RICHMOND, VA (WWBT) - It's been a season of joy for snow-lovers, who run out to the backyard to measure the flakes after each winter storm.
But there's a right way -- and a wrong way -- to measure the snow.
So where do those official readings come from? It's not as simple as just grabbing a ruler and sticking in the ground -- there's a science behind the fun of tallying snow.
"Going outside at 7 a.m., freezing rain, cold to take a measurement...that's when it becomes a little like work," said Parke Slater, a specially trained co-op observer for the National Weather Service in Wakefield.
He's just one of 60 observers in our area and one of 14,000 nationwide. He reports weather conditions every day of the year and has been for 10 years. Measuring temperature, rainfall, and of course snow.
"It can be monotonous. Everyone wants to report the big one," Slater said.
So how do you do it right? First, choose the right location. Avoid fences -- that's where snow drifts -- inflating your numbers.
But an wide-open field will lower the reading, wind blows will blow away snow as it's falling. A good spot is sheltered by nearby trees but not under them. And in a place where kids or pets won't disturb it.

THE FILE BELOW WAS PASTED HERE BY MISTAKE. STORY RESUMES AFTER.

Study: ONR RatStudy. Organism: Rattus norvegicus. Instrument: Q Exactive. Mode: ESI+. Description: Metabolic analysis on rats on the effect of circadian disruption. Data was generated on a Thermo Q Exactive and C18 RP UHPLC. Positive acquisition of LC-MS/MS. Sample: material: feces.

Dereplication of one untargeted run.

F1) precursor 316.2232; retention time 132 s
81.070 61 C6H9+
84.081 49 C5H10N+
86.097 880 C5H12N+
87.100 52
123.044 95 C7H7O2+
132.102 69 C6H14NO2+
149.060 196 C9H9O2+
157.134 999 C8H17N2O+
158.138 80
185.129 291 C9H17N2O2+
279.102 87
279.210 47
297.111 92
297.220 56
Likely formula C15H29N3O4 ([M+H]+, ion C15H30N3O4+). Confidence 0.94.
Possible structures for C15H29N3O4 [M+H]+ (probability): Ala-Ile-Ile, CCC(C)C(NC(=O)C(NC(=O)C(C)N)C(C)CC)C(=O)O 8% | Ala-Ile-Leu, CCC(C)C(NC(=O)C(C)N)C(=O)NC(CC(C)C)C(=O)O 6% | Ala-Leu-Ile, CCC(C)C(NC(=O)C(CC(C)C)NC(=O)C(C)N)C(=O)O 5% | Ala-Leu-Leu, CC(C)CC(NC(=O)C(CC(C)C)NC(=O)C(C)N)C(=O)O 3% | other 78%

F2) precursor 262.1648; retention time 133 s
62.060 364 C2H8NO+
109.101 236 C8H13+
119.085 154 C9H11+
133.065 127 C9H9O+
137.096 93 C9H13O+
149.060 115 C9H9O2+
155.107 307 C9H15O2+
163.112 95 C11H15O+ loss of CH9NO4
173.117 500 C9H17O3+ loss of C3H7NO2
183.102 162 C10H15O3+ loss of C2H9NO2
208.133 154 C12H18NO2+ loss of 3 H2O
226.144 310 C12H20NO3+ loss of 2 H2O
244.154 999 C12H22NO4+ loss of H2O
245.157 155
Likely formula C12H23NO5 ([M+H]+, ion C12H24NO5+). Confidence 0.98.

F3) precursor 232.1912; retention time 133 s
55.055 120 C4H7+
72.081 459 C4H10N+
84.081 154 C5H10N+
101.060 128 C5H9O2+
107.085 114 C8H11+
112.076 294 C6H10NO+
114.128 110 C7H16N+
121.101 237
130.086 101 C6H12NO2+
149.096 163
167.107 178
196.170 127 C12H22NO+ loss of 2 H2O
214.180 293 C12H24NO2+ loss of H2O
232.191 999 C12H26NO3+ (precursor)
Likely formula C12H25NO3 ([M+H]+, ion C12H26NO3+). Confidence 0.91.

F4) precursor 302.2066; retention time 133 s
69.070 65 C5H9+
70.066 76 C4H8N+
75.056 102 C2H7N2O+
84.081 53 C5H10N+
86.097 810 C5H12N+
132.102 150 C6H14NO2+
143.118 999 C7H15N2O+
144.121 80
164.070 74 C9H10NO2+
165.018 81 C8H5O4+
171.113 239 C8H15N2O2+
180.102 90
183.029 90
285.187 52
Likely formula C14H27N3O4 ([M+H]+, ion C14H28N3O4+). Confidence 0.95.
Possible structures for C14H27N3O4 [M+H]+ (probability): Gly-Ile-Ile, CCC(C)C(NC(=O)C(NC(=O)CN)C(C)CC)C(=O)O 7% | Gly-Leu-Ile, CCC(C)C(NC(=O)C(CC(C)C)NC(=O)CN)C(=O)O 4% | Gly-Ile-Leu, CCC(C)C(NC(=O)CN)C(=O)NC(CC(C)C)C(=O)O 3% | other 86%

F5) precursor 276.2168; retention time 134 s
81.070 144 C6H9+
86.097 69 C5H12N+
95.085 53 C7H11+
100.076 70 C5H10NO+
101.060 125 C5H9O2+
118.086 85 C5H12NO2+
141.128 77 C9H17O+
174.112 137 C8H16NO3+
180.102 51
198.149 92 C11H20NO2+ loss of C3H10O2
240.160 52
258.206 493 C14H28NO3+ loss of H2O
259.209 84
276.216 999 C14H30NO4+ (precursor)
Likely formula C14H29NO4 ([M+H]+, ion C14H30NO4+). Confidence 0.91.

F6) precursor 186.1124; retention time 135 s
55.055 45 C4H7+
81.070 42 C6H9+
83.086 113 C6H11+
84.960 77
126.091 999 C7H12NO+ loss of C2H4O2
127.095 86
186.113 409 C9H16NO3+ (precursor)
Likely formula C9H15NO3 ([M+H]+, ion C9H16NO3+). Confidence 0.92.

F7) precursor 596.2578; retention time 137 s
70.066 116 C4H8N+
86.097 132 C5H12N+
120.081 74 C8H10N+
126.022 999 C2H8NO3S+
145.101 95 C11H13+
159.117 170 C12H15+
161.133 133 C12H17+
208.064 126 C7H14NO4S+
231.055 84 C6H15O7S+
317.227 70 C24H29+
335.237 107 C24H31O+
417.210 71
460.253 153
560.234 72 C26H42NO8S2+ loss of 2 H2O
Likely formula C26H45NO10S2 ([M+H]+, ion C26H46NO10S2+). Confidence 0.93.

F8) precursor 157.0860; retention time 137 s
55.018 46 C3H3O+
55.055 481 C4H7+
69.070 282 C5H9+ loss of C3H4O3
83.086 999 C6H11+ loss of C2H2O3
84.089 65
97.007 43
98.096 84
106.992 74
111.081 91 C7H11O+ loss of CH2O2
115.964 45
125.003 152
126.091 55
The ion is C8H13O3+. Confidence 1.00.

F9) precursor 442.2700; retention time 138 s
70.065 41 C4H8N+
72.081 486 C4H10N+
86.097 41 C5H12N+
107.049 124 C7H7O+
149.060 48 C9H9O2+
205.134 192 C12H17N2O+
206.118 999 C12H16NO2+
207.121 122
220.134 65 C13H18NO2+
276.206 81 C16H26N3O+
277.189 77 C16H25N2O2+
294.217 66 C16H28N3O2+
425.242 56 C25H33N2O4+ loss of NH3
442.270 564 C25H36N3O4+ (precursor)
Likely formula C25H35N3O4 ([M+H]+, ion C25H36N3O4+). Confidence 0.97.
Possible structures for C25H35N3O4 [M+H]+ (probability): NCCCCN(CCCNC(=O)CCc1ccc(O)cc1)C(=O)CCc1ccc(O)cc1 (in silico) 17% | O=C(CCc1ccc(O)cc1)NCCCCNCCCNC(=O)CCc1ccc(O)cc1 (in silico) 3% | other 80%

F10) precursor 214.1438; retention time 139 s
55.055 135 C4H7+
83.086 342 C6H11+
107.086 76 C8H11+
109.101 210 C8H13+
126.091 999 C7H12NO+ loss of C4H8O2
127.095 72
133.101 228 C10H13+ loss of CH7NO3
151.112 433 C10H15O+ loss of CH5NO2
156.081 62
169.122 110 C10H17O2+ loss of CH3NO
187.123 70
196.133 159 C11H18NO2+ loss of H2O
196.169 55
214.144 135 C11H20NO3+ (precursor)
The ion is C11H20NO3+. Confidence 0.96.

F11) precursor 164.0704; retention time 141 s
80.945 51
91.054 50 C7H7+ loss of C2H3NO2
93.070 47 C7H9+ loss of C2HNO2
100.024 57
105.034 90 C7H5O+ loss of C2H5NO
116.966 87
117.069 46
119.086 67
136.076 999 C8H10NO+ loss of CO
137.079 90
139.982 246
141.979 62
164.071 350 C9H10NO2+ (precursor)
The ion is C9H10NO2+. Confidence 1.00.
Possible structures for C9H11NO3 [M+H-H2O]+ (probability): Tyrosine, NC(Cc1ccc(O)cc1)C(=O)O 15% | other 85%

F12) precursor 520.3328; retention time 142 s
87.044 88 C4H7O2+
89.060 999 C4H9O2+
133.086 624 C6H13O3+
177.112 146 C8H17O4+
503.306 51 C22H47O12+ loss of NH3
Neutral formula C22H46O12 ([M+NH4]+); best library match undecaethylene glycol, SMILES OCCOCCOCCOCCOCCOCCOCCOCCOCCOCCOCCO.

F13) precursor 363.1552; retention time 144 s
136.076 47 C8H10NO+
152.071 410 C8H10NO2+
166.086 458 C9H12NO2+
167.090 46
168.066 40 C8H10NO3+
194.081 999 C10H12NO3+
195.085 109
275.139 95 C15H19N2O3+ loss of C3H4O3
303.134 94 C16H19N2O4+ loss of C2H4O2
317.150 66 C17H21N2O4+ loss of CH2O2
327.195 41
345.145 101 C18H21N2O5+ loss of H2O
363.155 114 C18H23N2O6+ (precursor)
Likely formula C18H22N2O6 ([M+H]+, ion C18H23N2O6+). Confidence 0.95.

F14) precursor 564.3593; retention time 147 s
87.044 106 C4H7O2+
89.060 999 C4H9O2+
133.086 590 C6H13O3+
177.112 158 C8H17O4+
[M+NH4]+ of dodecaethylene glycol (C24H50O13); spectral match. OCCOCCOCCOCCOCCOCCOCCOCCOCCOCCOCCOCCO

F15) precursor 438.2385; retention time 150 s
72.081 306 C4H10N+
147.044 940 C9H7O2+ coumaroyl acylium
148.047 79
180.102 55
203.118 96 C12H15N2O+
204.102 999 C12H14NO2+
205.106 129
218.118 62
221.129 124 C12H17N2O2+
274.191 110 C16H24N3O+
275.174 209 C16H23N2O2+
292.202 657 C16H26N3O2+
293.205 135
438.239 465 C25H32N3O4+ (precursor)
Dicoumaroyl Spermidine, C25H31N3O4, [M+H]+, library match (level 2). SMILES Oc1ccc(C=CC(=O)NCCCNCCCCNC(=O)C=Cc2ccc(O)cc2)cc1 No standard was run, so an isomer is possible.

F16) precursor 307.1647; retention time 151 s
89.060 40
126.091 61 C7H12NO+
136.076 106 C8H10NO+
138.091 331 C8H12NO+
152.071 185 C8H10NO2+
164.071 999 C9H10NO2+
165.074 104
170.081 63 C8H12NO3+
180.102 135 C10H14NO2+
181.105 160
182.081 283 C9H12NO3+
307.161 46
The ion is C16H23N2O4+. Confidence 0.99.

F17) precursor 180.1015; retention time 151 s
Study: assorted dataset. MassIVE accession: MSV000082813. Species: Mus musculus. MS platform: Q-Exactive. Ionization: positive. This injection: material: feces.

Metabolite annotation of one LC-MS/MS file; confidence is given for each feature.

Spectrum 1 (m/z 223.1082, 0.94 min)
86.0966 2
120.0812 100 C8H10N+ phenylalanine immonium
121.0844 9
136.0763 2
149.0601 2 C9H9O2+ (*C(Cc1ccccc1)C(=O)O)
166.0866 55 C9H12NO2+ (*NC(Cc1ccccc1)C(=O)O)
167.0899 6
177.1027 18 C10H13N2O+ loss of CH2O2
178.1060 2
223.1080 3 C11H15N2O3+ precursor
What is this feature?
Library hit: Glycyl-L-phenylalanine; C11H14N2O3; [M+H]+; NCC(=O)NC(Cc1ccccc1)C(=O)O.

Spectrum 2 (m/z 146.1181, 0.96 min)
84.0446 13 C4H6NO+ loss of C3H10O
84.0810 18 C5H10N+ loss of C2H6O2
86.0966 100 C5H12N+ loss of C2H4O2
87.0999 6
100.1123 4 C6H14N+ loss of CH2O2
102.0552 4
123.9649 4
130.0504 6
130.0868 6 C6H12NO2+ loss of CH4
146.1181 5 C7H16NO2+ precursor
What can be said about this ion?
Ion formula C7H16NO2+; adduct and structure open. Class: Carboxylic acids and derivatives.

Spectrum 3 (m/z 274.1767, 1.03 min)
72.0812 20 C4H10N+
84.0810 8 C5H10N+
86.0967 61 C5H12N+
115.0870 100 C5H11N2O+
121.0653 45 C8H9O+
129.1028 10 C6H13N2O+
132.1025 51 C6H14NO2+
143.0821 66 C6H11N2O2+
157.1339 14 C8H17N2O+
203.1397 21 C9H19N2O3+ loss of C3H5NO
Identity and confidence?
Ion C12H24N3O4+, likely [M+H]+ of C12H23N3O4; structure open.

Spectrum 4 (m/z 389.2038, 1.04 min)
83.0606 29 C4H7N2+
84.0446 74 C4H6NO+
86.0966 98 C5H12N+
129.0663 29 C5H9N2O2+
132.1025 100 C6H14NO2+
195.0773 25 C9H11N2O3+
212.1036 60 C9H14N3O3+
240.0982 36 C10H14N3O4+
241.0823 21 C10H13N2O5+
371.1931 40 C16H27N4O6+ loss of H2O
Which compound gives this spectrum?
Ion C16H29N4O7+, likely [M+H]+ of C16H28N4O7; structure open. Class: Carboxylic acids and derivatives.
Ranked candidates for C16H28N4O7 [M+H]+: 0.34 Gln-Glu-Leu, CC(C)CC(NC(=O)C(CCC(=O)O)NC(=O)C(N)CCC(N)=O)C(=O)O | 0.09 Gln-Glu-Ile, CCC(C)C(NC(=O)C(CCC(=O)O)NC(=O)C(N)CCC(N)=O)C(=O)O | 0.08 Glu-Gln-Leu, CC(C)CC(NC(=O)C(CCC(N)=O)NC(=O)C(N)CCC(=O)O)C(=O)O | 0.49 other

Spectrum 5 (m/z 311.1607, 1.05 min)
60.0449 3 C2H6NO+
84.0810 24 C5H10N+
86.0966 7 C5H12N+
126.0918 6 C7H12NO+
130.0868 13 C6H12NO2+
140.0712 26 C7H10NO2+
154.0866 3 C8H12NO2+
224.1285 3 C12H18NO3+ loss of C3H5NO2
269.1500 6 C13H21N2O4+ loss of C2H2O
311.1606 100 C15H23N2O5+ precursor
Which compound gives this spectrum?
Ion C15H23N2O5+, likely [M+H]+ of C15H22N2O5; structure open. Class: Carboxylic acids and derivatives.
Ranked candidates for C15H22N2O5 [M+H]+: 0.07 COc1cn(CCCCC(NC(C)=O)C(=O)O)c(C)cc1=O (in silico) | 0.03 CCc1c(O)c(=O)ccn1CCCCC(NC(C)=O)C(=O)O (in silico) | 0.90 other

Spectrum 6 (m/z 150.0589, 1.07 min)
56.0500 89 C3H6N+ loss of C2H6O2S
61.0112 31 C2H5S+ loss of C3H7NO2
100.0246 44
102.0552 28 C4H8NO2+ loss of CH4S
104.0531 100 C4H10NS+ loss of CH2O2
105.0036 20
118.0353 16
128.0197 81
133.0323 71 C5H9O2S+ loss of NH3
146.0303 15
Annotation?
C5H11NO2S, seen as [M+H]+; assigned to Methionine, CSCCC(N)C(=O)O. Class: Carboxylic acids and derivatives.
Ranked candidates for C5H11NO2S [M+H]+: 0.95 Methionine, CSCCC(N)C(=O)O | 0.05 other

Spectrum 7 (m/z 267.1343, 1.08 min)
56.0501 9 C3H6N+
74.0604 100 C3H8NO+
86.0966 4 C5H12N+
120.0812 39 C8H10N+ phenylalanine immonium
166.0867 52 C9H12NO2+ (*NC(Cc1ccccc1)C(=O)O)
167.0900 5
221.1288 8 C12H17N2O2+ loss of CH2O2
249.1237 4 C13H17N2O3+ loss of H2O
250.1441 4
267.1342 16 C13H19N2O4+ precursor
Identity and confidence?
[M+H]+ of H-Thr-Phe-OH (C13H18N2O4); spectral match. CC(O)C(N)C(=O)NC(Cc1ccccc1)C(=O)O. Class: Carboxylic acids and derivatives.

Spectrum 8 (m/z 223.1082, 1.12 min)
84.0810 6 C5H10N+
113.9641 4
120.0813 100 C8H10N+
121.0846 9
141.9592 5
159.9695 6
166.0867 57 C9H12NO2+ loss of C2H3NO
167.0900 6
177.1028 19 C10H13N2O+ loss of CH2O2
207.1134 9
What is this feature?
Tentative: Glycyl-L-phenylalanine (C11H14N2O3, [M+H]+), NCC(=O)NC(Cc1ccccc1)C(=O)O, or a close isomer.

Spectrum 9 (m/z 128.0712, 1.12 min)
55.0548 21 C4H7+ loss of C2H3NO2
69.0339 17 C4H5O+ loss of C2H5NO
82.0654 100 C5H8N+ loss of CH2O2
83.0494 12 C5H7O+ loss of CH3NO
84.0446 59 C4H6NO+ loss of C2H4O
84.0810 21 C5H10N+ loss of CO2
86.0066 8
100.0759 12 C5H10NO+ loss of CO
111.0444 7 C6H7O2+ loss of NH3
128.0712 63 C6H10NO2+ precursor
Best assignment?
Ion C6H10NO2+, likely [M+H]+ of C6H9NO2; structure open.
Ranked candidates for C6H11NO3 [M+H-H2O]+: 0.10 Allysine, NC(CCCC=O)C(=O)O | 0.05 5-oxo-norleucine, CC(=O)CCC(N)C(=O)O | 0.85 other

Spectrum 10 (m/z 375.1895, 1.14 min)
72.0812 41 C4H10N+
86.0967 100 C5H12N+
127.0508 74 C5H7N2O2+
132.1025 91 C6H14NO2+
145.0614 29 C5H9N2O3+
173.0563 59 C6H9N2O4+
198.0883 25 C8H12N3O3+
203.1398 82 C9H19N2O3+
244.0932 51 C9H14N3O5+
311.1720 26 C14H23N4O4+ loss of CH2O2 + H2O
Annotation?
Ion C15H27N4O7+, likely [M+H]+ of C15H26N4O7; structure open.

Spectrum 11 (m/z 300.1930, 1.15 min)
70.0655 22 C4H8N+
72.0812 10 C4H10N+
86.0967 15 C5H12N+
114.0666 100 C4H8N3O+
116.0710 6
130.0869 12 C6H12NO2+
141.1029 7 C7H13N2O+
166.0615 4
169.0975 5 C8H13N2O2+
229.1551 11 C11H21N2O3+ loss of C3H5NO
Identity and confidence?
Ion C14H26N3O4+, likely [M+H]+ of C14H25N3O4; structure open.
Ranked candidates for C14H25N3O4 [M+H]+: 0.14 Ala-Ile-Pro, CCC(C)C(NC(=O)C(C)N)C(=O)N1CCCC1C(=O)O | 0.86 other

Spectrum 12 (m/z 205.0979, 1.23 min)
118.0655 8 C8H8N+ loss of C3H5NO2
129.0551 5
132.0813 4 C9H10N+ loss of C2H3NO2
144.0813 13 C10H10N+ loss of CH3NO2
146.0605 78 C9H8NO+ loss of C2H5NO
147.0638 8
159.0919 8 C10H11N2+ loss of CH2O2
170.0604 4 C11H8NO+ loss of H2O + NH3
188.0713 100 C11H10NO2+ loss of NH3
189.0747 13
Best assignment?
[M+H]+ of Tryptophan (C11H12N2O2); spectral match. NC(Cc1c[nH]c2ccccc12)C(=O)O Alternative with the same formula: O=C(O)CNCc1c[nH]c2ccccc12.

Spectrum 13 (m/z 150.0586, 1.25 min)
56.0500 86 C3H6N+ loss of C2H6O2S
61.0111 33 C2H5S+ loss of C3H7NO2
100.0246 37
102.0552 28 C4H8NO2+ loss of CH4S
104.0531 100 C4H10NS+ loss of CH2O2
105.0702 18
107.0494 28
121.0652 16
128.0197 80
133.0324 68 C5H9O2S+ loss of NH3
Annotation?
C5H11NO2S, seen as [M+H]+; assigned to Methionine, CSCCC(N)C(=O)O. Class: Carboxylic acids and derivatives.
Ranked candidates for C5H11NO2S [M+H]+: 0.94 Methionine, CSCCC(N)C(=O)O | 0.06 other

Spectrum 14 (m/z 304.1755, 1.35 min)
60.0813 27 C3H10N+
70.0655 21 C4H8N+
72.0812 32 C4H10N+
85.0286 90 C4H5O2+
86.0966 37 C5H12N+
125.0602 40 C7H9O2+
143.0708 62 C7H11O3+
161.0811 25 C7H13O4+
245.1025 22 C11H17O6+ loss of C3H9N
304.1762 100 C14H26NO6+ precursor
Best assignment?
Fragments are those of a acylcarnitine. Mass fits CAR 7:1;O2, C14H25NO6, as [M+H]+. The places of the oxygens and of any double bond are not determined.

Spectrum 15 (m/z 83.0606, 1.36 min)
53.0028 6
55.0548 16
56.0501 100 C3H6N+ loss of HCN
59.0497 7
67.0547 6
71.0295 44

Now, go make a snow board.
"Each day, we put this on top of the ground, it measures the new snowfall," Slater said.
Use a 2x2 board painted white to minimize snow melt -- with flags so you can find it when it's buried. By measuring on a snow board, you get consistent measurements on a hard surface. You can't push down your ruler into the grass or dirt to pump up your totals
"This is a marker to mark the location of the snow board," he said. "When you had a snow like we just had, it can be easy to lose its location."
After it snows, clean your snow board off and put on top of the old snow... And you are ready for the next snow day.
The official reading from Richmond International Airport comes from an FAA employee.
If you'd like to read the official weather service guidelines for measuring snow, find information about the Co-Op Observer program linked at right.